New MRI contrast agent for 3D microvascular imaging beats out gadolinium-based materials

Scientists have developed a new, high-performing contrast agent to help clinicians better visualize small blood vessels on MRI exams, according to a study published this week.

A collaborative team of South Korea-based researchers detailed their Supramolecular Amorphous-like Iron Oxide, or SAIO particle, in the journal nature biomedical engineering. The nanoparticle outperforms gadolinium-based agents and yielded images nearly 10-times more precise than current contrasts, according to the developers.

The imaging agent may be particularly useful during 3D microvascular imaging, helping doctors identify potentially life-threatening blood vessel blockages.

“SAIO is a next-generation contrast agent that satisfies both high resolution and safety at the same time,” Byoung Wook Choi, with Yonsei University College of Medicine’s Department of Radiology in Seoul, said in a statement. "SAIO is expected to play a vital role in…the diagnosis of cerebro-cardiovascular diseases such as stroke, myocardial infarction, angina, and dementia."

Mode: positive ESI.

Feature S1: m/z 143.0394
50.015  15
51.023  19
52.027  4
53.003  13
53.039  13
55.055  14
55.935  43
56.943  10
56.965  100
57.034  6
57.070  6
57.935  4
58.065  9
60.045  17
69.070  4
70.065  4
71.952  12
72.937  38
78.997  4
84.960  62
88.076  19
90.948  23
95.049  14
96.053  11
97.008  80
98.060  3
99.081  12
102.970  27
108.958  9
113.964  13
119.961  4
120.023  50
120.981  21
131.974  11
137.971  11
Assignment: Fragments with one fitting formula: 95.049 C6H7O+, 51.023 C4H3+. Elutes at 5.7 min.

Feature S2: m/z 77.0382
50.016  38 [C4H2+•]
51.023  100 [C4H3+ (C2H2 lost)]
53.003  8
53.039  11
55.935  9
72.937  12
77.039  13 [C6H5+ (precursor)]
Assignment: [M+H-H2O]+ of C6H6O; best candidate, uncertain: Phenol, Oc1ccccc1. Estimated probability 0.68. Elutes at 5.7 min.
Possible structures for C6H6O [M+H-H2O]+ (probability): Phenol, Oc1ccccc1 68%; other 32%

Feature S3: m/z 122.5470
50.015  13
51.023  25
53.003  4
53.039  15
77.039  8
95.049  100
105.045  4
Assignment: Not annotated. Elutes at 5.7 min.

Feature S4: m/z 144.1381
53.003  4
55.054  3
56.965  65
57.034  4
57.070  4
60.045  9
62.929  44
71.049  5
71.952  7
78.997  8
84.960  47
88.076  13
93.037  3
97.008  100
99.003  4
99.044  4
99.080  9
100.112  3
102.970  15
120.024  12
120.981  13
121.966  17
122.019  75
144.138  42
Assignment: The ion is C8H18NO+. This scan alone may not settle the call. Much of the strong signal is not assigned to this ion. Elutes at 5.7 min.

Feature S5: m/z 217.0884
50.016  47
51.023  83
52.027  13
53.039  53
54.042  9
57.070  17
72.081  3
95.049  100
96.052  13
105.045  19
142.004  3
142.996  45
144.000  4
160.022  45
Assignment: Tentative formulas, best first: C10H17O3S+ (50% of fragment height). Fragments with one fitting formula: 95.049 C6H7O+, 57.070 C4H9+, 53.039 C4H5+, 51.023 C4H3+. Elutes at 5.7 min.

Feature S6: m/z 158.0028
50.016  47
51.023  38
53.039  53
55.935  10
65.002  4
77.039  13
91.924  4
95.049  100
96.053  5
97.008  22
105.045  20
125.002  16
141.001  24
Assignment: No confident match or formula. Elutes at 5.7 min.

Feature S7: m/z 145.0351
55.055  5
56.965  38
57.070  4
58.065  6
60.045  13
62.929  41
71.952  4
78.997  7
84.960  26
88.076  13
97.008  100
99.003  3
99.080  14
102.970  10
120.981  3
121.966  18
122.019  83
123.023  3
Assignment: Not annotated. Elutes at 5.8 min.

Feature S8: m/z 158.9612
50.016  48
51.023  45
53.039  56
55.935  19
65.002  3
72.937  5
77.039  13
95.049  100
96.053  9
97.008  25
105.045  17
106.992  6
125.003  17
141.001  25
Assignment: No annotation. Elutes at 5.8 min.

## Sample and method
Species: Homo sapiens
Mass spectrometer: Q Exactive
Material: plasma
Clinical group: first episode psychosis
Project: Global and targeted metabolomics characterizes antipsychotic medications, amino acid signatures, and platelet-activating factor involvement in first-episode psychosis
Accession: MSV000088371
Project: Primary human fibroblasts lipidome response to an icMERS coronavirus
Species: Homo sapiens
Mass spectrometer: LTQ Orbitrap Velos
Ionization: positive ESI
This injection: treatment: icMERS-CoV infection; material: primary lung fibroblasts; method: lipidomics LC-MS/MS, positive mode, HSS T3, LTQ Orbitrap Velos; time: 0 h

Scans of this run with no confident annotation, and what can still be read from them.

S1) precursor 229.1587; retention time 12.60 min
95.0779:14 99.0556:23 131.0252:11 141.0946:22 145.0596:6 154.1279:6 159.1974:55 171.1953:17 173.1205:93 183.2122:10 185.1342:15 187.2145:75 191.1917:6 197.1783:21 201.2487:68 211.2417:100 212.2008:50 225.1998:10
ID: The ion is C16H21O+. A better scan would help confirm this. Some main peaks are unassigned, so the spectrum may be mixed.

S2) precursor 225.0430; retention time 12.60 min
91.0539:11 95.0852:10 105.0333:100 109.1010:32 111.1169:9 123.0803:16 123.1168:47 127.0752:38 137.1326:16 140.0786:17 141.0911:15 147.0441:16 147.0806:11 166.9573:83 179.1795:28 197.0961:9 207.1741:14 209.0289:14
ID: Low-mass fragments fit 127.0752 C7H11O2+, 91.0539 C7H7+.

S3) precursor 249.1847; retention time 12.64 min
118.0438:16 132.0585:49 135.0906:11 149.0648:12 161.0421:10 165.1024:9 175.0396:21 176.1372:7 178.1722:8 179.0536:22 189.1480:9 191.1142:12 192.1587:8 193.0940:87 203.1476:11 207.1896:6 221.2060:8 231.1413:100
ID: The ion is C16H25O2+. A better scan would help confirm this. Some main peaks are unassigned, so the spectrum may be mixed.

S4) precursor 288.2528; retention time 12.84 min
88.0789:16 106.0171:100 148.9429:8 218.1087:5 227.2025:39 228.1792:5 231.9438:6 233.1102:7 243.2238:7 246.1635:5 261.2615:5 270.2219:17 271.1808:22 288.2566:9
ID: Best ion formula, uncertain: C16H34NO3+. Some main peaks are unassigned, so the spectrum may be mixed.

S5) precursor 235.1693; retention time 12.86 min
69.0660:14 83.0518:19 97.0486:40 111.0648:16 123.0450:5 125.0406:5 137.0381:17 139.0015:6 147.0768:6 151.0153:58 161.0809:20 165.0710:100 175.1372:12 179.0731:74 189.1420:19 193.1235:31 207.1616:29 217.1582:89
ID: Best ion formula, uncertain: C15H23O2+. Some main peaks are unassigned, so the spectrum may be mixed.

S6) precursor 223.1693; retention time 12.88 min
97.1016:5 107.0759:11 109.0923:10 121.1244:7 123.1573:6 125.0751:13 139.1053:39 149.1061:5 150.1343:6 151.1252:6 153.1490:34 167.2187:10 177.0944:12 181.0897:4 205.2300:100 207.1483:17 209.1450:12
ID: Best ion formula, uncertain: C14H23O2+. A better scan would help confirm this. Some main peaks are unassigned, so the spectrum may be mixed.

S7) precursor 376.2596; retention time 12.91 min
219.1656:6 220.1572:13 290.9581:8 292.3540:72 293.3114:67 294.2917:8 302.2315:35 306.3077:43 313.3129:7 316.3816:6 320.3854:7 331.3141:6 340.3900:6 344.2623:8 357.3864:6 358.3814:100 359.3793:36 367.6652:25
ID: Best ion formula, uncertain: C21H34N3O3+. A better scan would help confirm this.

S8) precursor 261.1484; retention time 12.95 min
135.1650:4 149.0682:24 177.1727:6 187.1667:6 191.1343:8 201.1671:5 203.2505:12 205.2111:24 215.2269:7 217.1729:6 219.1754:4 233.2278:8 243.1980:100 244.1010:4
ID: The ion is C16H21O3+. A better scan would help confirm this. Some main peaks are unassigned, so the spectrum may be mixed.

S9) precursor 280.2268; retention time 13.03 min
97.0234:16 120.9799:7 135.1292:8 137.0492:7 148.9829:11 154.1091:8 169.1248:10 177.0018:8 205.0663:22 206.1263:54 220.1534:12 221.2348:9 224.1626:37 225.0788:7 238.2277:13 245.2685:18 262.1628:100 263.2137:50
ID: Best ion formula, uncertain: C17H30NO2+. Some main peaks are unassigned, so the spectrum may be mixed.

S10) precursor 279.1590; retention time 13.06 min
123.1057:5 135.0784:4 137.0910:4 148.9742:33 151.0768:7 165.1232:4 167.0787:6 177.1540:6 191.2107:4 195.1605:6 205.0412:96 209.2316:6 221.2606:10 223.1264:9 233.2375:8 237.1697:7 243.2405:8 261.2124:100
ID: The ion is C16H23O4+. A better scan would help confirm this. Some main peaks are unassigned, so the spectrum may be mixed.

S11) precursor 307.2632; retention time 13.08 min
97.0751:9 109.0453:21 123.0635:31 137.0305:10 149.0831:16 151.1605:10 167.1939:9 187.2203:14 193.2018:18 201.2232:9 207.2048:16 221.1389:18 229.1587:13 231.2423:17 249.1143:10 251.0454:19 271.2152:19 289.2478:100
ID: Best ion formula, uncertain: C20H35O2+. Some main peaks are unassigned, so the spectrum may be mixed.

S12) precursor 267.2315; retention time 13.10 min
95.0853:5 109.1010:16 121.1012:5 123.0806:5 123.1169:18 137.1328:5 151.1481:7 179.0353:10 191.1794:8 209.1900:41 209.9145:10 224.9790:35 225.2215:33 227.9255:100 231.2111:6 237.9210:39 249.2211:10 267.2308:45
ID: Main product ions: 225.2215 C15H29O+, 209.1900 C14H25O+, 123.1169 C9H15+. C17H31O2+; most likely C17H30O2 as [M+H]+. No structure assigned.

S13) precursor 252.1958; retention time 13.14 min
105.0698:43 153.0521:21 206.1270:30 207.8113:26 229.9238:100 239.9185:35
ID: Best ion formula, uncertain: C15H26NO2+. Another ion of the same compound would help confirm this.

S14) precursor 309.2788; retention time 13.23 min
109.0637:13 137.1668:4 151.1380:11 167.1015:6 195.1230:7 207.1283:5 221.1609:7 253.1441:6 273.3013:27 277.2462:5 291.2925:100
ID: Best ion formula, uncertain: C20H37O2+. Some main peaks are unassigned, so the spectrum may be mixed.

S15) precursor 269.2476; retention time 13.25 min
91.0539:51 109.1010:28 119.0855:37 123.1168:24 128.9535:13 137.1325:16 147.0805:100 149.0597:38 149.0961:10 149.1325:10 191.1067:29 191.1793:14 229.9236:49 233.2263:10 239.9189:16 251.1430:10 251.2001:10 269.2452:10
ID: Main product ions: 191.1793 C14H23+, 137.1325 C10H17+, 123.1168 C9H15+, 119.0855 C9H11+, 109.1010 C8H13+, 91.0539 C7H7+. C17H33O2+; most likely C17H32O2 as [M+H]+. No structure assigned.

Choi and colleagues compared their imaging agent against a gadolinium-based material known as Dotarem and other iron oxide nanoparticles. The novel contrast identified brain microvessels as thin as a hair in animal experiments, the authors noted.

Additionally, contrast enhancement lasted more than 10 minutes compared to the less than 2-minute window provided with Dotarem, offering radiologists plenty of time to perform imaging exams, Choi et al. explained.

In terms of safety, SAIO showed “excellent” renal clearance capabilities with no accumulation reported in the liver or spleen.

The positive findings pave the way for its potential use in real-world scenarios, the scientists explained.

“The nanoparticle’s biocompatibility and imaging performance may prove advantageous in a broad range of preclinical and clinical applications of MRI,” the authors concluded in the study.

Read the entire study (subscription required) published March 8 here.